Deliberate Video Modifications.
Deliberate modifications are malicious changes to content. The remaining images depicted are no longer a factual representation of the event. These modifications to content can be subtle. For example cropping the edges of a video to exclude persons or objects. Another example are edits to the video's timeline. These edits can exclude content or alter the order in which events occurred. A Certified Audio Video Analyst can determine if the video is authentic.
Tampering Detection and Media Authentication.
Digital media tampering is the deliberate alteration of content. It's purpose is to conceal an object, person or the circumstances conveyed by the imagery.
Today powerful editing software is available to everyone. Content manipulation is an easy endeavor for a motivated individual.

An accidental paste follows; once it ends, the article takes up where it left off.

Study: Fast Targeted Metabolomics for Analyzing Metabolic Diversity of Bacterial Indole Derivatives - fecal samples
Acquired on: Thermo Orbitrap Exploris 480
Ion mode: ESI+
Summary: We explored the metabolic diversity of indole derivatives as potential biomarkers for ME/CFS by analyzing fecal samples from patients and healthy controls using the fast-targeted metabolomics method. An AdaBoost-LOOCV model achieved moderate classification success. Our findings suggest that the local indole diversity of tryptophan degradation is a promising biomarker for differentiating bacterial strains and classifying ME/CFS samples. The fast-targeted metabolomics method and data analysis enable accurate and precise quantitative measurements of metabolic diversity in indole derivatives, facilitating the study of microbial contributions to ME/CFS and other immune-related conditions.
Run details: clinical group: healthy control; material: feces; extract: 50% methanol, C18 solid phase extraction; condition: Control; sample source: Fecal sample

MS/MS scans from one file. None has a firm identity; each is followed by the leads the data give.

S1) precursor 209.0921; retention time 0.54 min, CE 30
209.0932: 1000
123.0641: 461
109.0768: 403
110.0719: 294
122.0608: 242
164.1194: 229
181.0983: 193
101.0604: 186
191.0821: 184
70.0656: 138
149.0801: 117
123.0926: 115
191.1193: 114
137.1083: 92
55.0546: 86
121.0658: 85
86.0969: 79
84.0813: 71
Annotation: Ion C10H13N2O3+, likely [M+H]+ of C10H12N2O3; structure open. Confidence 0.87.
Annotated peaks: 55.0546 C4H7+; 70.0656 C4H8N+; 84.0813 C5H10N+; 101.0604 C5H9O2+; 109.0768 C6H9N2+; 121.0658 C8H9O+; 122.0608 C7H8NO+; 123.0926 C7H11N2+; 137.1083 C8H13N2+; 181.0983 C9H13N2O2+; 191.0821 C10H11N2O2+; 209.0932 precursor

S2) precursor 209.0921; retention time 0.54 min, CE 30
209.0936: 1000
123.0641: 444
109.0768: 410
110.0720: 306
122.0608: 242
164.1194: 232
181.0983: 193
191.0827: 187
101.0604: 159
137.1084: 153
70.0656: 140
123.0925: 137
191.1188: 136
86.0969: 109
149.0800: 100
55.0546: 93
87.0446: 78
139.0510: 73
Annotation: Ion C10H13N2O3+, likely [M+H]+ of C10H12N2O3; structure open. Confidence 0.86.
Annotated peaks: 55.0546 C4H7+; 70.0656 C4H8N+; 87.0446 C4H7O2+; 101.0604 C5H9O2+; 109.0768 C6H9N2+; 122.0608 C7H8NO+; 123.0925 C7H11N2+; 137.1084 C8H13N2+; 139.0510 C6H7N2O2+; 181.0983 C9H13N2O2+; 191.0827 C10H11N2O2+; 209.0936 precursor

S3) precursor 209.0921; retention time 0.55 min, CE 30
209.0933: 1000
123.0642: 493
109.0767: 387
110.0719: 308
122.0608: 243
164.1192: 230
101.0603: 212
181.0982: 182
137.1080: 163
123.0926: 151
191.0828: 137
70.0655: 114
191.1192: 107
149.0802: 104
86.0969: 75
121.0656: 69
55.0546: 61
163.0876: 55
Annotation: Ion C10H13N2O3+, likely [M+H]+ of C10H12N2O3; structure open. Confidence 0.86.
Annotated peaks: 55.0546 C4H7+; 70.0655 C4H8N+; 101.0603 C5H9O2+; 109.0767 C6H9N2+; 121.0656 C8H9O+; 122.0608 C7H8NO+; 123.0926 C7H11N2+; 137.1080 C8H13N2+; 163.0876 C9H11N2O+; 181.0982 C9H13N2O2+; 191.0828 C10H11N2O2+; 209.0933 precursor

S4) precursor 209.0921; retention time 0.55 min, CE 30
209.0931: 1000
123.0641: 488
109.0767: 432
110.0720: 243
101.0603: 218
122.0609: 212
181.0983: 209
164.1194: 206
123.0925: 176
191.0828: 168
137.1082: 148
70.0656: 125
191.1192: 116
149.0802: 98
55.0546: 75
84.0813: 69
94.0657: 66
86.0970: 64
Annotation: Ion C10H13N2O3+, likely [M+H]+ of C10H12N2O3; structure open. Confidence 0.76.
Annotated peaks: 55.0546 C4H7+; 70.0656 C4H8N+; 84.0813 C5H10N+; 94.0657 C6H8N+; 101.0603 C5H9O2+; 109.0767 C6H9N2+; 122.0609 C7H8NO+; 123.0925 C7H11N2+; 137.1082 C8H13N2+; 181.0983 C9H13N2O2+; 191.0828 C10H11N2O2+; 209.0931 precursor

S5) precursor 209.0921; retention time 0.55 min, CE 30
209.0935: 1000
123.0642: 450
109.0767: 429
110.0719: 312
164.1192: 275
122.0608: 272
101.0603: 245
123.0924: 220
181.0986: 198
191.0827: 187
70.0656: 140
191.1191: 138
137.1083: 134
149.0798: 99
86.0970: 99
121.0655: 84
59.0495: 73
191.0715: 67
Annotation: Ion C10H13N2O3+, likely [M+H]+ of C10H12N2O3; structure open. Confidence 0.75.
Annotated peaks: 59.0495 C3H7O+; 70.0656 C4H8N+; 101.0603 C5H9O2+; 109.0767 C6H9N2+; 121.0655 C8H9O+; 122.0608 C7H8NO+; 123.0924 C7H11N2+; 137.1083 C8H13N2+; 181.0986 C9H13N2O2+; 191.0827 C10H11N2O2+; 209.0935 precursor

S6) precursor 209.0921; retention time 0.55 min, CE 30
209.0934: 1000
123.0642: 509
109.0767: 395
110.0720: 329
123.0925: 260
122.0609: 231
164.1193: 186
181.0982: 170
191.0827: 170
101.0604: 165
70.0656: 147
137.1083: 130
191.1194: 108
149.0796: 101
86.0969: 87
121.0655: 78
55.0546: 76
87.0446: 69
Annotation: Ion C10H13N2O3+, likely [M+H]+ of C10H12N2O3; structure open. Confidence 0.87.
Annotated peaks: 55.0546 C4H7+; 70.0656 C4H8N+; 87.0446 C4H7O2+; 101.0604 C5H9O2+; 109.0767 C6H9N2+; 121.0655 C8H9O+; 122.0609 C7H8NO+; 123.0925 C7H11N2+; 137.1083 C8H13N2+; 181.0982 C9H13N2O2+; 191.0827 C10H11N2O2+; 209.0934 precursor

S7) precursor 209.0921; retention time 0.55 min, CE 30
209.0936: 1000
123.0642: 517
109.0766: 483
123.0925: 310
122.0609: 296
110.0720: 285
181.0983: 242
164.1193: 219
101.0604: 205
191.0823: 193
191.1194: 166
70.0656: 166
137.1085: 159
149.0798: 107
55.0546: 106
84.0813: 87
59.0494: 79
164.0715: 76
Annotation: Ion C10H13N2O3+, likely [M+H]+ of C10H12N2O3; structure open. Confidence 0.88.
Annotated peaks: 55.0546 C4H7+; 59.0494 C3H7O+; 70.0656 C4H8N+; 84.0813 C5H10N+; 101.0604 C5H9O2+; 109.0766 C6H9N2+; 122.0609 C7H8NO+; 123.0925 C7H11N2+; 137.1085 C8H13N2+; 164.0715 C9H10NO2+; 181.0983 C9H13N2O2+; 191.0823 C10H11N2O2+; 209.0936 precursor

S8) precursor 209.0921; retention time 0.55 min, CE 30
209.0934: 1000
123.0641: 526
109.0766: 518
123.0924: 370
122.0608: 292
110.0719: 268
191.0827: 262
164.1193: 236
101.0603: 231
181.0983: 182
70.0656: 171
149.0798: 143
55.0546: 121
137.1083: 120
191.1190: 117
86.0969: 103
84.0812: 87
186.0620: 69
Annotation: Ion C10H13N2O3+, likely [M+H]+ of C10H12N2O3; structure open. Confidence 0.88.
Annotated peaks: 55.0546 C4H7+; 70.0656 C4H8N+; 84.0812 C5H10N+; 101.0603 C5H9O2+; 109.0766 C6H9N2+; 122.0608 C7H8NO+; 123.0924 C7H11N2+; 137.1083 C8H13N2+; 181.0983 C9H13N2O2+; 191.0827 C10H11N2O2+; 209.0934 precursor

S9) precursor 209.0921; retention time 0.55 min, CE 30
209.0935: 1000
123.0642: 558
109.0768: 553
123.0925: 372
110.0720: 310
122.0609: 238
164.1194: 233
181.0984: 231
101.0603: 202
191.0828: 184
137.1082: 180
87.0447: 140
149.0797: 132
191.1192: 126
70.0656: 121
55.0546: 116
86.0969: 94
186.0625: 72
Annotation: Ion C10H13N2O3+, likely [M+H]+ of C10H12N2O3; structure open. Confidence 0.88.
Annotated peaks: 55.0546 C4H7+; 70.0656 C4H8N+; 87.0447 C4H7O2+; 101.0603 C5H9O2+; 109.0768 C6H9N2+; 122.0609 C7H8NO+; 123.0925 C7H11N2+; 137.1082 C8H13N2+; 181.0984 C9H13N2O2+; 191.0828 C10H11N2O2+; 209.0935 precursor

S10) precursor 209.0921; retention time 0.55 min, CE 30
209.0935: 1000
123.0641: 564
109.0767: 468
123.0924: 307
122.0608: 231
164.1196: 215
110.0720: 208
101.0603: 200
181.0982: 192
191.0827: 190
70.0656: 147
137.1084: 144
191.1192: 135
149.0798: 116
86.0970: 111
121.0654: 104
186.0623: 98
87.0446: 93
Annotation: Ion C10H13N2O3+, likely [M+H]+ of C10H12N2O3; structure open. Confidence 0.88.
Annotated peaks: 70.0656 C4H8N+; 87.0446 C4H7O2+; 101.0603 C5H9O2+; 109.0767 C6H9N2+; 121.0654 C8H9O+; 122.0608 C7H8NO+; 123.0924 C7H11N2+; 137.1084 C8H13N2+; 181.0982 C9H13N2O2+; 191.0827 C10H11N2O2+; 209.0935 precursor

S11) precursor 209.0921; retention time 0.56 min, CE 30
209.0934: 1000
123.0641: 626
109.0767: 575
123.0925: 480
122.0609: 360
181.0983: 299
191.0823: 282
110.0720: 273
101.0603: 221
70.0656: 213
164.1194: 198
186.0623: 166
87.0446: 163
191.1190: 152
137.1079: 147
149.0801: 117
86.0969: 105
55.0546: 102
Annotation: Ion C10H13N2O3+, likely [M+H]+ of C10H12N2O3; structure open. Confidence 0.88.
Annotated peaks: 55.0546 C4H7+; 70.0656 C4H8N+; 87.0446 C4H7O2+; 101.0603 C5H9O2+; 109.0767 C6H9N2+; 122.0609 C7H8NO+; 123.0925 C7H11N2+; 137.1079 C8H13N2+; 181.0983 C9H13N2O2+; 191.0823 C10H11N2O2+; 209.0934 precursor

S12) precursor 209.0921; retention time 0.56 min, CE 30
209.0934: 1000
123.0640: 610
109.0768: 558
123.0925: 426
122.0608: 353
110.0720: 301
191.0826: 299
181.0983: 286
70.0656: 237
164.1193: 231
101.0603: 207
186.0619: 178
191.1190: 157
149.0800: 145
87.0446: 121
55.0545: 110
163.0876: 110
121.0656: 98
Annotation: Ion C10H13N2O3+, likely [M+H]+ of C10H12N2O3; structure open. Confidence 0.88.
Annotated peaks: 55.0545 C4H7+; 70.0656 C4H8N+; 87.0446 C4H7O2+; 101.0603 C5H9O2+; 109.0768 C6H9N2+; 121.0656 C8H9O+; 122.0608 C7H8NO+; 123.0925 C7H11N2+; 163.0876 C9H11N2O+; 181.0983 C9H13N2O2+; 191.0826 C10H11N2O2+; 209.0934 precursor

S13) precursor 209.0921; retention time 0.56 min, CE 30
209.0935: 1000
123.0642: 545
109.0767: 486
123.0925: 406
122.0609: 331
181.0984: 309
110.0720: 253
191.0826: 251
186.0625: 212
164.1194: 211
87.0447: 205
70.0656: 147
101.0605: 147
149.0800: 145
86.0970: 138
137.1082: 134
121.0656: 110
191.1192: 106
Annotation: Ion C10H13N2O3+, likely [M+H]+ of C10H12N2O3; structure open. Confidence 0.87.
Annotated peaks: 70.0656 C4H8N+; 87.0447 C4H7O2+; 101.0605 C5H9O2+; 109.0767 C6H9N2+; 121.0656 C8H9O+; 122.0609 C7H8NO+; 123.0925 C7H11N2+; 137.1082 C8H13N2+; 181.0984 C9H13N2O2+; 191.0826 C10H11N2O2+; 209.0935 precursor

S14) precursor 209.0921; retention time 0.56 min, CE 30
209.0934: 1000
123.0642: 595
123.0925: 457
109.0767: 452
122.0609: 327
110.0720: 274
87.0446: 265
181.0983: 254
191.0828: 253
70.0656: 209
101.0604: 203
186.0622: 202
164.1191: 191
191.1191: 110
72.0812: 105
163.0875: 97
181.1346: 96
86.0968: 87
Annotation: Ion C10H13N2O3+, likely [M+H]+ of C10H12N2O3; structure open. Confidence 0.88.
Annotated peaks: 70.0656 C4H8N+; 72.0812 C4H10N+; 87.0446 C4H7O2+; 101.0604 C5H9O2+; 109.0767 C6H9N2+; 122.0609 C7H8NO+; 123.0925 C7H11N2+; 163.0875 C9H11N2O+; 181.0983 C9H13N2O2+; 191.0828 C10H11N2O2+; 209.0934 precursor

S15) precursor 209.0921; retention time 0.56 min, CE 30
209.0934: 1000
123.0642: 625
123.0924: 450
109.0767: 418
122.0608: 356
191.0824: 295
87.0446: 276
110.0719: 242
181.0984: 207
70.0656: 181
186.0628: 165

Dr. Edmond Locard was a French criminologist and a pioneer in forensic science. He formulated the basic principle of forensic science: "Every contact leaves a trace". This became known as Locard's exchange principle.
Altered video leaves behind trace evidence. This basic principle of trace evidence is the forensic video analyst best friend.
Digital fingerprints left behind.
Forensic video experts have established peer approved procedures for testing digital media files.The Multimedia Authentication Testing Guideline (MAT) outlines these specific tests. The forensic expert uses these tests to reveal the changes to a media file since its creation. By design it reveals the digital fingerprints left behind in an altered video. The MAT guideline result in a high probability modifications will not go undetected.
Tamper Detection . Revealing the hidden trace evidence.